The ~Texas~ Mustang Project's Blog

Working for better management options and cohabitation through compromise and communication for the American Wild Mustang

News & Info, April 10, 2010

Posted by Texas Mustang Project on April 10, 2010


 BLM State Offices News Releases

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15 Responses to “News & Info, April 10, 2010”

  1. LOUIE COCROFT said

    YET ANOTHER ROUND-UP IN WYOMING?

  2. jan said

    now i think we see some of the hard core facts why blm is rounding up horses – calico solar project?? and other engery projects planned on our public lands – guess who is paying – the american taxpayer

  3. LOUIE COCROFT said

    THE LAND THAT WAS DEEDED TO THE BLM IS LAND IN THE SAME AREA IN MODOC CO.,CALIF., WHERE THEY ROUNDED UP THOSE HORSES IN DECEMBER, ISN’T IT?

  4. sandra longley said

    http://billingsgazette.com/news/state-and-regional/wyoming/article_5ee65164-45c0-11df-8e25-001cc4c002e0.html

    read it and weep..1 horse estimated over ALM and they want to do a roundup. They are now doing a pre-emptive strike…

  5. sandra longley said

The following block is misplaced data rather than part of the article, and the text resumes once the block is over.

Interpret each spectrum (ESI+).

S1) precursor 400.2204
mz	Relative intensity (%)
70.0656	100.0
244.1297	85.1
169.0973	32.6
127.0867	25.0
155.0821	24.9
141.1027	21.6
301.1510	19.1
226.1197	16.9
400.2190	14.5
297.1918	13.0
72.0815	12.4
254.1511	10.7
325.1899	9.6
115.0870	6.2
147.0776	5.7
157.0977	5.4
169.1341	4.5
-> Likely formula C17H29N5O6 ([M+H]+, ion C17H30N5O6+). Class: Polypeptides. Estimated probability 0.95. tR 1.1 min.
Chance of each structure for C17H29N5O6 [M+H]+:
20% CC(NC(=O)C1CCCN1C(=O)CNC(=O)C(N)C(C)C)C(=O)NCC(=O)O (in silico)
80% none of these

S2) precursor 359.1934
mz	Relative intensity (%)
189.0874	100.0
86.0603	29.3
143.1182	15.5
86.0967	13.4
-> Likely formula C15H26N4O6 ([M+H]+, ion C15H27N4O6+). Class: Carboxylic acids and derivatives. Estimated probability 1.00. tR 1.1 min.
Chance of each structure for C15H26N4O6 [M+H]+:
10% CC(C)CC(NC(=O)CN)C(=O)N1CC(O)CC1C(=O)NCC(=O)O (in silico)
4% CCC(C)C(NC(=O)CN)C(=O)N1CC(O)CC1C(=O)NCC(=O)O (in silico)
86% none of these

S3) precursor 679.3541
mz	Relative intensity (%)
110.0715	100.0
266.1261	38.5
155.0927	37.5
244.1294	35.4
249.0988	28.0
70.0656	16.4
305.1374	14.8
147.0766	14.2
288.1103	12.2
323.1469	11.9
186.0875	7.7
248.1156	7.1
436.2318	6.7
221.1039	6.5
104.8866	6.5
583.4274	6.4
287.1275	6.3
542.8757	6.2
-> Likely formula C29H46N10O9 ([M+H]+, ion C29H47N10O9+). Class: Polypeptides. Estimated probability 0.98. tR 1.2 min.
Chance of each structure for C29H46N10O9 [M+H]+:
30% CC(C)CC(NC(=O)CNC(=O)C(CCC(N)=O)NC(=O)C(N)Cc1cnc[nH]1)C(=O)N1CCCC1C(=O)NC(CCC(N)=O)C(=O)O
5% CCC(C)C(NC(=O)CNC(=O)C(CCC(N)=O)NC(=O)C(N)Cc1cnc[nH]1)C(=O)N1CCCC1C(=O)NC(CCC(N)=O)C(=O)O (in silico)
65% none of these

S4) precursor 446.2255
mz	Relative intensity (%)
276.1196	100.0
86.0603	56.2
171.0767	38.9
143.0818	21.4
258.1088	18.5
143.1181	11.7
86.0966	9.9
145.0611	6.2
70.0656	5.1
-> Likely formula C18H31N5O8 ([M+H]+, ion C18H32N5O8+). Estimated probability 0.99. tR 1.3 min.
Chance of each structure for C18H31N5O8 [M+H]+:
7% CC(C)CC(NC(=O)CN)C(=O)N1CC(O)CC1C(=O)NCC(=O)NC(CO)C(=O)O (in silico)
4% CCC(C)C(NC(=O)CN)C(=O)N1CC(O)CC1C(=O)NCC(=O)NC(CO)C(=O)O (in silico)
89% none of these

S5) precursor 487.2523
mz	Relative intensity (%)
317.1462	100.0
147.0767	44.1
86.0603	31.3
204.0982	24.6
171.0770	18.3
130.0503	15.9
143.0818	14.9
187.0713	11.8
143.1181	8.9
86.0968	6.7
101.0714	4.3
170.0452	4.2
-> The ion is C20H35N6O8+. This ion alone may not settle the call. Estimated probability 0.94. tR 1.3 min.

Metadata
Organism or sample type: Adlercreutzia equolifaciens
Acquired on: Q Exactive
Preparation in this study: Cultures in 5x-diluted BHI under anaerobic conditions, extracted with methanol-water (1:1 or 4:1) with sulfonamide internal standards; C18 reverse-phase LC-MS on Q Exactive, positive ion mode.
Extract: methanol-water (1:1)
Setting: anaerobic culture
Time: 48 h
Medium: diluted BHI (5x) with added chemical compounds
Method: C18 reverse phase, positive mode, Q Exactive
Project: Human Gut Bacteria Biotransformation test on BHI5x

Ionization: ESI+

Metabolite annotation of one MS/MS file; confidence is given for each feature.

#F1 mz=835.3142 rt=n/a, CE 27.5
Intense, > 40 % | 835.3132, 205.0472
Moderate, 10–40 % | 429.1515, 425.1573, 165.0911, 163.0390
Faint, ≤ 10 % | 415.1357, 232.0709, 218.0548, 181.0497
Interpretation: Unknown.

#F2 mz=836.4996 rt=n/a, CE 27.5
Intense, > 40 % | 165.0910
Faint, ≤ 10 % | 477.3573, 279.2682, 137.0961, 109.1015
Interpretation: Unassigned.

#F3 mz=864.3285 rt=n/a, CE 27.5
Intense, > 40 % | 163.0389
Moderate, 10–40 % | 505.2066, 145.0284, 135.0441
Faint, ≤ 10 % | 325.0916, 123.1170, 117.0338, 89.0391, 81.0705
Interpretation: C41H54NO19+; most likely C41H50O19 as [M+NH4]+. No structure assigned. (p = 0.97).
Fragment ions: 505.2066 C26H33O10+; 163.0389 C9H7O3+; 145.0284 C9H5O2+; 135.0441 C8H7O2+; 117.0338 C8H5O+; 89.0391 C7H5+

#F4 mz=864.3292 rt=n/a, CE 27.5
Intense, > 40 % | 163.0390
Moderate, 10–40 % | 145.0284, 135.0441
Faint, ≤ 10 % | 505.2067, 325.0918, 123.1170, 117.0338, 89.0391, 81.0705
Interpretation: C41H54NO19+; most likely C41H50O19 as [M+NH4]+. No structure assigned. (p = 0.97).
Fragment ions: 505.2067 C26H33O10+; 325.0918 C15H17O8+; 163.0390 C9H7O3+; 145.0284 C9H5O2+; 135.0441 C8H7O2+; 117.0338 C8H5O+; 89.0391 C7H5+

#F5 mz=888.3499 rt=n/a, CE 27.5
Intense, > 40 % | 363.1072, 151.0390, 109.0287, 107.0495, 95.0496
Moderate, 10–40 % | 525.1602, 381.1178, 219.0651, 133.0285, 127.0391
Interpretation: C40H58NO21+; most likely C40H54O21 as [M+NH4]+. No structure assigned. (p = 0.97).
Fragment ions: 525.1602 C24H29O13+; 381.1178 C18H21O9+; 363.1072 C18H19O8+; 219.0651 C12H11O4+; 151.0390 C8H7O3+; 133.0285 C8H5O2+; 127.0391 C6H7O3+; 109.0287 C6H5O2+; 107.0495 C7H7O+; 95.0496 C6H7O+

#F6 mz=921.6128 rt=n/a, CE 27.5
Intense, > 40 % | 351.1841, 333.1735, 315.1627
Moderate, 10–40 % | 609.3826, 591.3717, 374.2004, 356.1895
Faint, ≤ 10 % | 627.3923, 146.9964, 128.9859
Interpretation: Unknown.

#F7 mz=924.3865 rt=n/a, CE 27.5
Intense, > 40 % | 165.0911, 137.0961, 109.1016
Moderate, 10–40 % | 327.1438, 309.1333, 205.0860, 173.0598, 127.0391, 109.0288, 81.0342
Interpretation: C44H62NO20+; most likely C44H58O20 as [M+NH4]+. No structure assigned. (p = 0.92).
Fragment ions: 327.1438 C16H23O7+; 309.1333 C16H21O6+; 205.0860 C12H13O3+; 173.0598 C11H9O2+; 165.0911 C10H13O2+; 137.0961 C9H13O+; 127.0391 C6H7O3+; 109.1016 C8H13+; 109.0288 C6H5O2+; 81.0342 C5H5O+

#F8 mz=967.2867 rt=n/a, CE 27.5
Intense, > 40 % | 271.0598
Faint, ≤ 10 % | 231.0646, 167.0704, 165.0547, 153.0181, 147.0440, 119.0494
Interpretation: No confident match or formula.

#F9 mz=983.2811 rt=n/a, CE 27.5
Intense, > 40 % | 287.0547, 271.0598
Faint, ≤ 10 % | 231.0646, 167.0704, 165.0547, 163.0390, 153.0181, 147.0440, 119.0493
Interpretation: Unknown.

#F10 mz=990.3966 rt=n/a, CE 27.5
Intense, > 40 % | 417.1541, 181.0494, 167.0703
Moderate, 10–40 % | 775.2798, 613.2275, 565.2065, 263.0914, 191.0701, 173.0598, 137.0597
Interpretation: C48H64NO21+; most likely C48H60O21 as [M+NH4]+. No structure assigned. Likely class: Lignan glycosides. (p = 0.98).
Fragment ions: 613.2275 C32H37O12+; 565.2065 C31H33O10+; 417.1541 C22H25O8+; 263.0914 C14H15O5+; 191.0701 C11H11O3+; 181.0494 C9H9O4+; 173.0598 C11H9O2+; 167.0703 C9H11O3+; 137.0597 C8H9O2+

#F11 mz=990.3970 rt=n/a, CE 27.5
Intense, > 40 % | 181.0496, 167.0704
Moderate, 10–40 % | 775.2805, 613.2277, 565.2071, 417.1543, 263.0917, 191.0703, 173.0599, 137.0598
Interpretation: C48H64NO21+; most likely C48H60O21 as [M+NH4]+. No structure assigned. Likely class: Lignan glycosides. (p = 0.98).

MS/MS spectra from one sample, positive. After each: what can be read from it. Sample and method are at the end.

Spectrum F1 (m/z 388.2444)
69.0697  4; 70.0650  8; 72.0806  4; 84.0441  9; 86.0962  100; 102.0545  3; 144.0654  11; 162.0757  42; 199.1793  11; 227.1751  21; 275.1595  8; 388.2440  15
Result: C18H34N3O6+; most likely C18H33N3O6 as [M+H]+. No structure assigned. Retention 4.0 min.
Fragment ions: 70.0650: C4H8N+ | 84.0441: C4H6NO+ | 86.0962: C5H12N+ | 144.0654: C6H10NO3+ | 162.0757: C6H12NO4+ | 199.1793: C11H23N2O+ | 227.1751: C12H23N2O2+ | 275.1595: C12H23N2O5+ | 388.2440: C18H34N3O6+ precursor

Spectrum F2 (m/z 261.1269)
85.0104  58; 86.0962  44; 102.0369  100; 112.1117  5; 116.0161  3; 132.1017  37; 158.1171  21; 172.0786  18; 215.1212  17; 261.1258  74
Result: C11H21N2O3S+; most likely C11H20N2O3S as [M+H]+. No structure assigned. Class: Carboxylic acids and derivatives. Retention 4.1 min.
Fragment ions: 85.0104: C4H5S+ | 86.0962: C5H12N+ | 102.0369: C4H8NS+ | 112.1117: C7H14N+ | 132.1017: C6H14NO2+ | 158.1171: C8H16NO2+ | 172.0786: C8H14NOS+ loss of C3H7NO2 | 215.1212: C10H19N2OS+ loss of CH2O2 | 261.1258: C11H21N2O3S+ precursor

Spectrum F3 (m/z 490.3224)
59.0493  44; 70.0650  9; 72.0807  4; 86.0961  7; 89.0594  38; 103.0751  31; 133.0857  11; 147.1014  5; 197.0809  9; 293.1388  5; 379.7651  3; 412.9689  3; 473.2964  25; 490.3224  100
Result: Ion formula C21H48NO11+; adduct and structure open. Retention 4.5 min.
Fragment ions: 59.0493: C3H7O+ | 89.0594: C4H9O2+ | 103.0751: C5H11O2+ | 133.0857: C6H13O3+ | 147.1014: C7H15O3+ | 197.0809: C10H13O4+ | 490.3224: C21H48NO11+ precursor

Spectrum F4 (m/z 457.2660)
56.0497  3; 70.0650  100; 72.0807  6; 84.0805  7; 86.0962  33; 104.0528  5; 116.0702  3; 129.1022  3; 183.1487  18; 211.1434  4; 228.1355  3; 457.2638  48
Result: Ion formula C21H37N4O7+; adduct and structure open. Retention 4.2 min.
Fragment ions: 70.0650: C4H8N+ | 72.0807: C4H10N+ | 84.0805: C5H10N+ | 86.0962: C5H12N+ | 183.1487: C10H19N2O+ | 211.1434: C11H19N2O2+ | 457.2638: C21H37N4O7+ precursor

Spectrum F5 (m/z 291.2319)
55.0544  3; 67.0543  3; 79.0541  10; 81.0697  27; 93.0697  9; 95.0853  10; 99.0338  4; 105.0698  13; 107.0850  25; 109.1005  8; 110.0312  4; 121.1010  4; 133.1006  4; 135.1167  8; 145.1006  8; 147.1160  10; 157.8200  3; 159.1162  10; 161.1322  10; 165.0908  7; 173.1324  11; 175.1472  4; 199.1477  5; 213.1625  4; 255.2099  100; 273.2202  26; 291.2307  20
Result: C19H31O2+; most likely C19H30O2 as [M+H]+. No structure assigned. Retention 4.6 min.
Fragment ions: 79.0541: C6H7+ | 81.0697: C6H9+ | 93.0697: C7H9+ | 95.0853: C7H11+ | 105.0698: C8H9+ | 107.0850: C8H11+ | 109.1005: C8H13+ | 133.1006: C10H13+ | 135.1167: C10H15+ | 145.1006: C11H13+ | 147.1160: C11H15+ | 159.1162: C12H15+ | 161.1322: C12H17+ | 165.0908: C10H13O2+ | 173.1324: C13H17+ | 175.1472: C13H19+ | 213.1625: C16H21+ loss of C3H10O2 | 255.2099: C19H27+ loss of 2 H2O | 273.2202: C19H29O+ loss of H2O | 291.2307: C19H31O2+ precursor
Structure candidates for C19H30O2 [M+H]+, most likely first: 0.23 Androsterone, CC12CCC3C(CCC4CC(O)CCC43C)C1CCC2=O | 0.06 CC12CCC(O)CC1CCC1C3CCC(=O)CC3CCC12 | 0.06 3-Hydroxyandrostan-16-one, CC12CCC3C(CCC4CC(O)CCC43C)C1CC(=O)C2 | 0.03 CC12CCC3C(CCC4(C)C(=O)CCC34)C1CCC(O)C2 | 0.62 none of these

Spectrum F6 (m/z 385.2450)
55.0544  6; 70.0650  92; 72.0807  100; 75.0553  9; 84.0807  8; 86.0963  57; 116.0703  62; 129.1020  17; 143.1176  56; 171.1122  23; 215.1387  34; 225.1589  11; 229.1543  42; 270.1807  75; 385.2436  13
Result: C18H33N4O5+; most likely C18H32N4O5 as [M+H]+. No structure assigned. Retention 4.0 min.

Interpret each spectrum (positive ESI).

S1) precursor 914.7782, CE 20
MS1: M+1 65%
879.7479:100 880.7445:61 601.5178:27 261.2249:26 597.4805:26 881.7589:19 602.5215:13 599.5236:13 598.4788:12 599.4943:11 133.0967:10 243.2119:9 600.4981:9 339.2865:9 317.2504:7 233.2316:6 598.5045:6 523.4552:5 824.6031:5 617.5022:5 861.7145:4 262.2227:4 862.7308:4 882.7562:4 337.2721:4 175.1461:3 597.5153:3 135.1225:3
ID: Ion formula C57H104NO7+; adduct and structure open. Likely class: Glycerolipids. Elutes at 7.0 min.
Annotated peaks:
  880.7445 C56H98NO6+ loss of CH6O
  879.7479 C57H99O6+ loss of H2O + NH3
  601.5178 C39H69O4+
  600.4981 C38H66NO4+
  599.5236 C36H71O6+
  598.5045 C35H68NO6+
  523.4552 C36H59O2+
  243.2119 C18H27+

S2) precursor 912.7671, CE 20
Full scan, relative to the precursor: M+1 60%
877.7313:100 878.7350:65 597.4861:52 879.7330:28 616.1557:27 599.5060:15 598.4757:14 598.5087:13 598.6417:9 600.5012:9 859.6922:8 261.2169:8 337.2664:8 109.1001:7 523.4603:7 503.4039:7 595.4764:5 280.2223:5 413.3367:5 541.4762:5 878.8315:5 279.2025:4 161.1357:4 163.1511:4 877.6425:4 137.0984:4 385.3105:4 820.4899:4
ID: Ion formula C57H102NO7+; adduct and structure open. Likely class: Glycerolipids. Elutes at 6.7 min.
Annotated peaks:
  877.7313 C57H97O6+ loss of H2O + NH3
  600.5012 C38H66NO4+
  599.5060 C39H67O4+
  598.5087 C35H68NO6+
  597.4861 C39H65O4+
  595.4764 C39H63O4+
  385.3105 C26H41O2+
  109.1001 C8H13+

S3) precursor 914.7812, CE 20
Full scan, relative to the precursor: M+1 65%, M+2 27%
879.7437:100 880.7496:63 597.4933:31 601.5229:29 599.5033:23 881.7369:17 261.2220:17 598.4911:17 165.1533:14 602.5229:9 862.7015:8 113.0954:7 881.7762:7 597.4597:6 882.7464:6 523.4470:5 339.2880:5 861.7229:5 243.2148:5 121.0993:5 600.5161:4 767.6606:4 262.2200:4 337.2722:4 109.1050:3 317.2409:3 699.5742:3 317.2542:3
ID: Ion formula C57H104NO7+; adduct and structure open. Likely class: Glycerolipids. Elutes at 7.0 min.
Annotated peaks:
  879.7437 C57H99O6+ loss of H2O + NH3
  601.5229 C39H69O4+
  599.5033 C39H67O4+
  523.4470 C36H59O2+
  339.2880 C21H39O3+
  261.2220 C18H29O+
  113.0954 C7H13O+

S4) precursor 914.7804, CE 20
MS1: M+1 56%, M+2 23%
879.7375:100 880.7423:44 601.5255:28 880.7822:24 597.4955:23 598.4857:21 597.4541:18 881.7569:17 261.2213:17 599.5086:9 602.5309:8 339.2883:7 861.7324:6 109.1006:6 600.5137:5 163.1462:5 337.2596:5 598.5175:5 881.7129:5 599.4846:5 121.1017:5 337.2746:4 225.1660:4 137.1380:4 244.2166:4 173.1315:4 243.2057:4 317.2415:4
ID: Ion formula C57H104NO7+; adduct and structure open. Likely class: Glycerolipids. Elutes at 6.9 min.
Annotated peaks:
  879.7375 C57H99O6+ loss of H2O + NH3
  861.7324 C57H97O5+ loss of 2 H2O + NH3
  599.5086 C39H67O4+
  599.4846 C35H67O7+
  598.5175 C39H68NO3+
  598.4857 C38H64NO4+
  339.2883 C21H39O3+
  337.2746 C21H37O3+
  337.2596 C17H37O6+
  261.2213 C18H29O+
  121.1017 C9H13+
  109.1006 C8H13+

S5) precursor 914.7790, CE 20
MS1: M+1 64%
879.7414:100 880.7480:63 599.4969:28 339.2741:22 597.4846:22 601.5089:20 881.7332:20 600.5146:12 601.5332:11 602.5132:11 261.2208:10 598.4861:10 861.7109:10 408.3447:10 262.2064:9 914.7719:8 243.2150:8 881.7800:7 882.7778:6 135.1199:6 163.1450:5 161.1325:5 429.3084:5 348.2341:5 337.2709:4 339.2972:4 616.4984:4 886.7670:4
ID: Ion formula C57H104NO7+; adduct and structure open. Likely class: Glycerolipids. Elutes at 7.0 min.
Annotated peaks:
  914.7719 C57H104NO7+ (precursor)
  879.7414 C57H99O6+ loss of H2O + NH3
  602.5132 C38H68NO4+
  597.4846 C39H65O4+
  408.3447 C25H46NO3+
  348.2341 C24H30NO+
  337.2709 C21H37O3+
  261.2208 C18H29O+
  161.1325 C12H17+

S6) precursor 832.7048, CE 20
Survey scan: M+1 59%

Everyone, say prayers for Tracies son and her family

    • reveil39 said

      Don’t know what happened, but I just sent prayers her way.

    • Good news… It wasn’t as bad as we thought…
      Thank you all so much for the prayers and thoughts today for my son and family. You all are truly wonderful friends to have and I am thankful for each of you. This has been one heck of day…
      Britton is my 8 year old son. This morning at school, he began to complain of chest pains and difficulty breathing while sitting upright. The pain and the breathing seemed to be easier if he were at a 45 degree angle. The nurse notified my mother in law – she is the closest to the school from her job – who in turn notified the babysitter to pick Britton up from school. My MIL stated that the nurse seemed to be “not very concerned, or like she was downplaying the situation” but at the same time, she requested that Britton be picked up. So my MIL called the pediatrician.
      When the doctor’s office heard what the symptoms were, he stated that he wanted Britton in the ER as soon as possible to get a chest x-ray, blood work, and possibly a breathing treatment as – to him – it sounded like Britton was having an asthma attack.
      I’ve never known my son to have an asthma attack, even though he was diagnosed with asthma at the age of two. However, there is a strong history of cardiac problems on my side of the family and on his father’s side of the family – even for pediatrics. So needless to say, I freaked just a bit!
      When I arrived at the sitter’s house, B was laying down watching cartoons. I noted that there were no sounds of wheezing or coughing present. In fact, when I listened with my stethoscope, his lungs were crystal clear. He seemed a bit flushed and warm and his heart rate was a little over 110 – regular, and VERY strong. His blood pressure was a little over 120/60. For a child his size, the normal blood pressure is around 80/40 to 70/50. We promptly headed for the ER.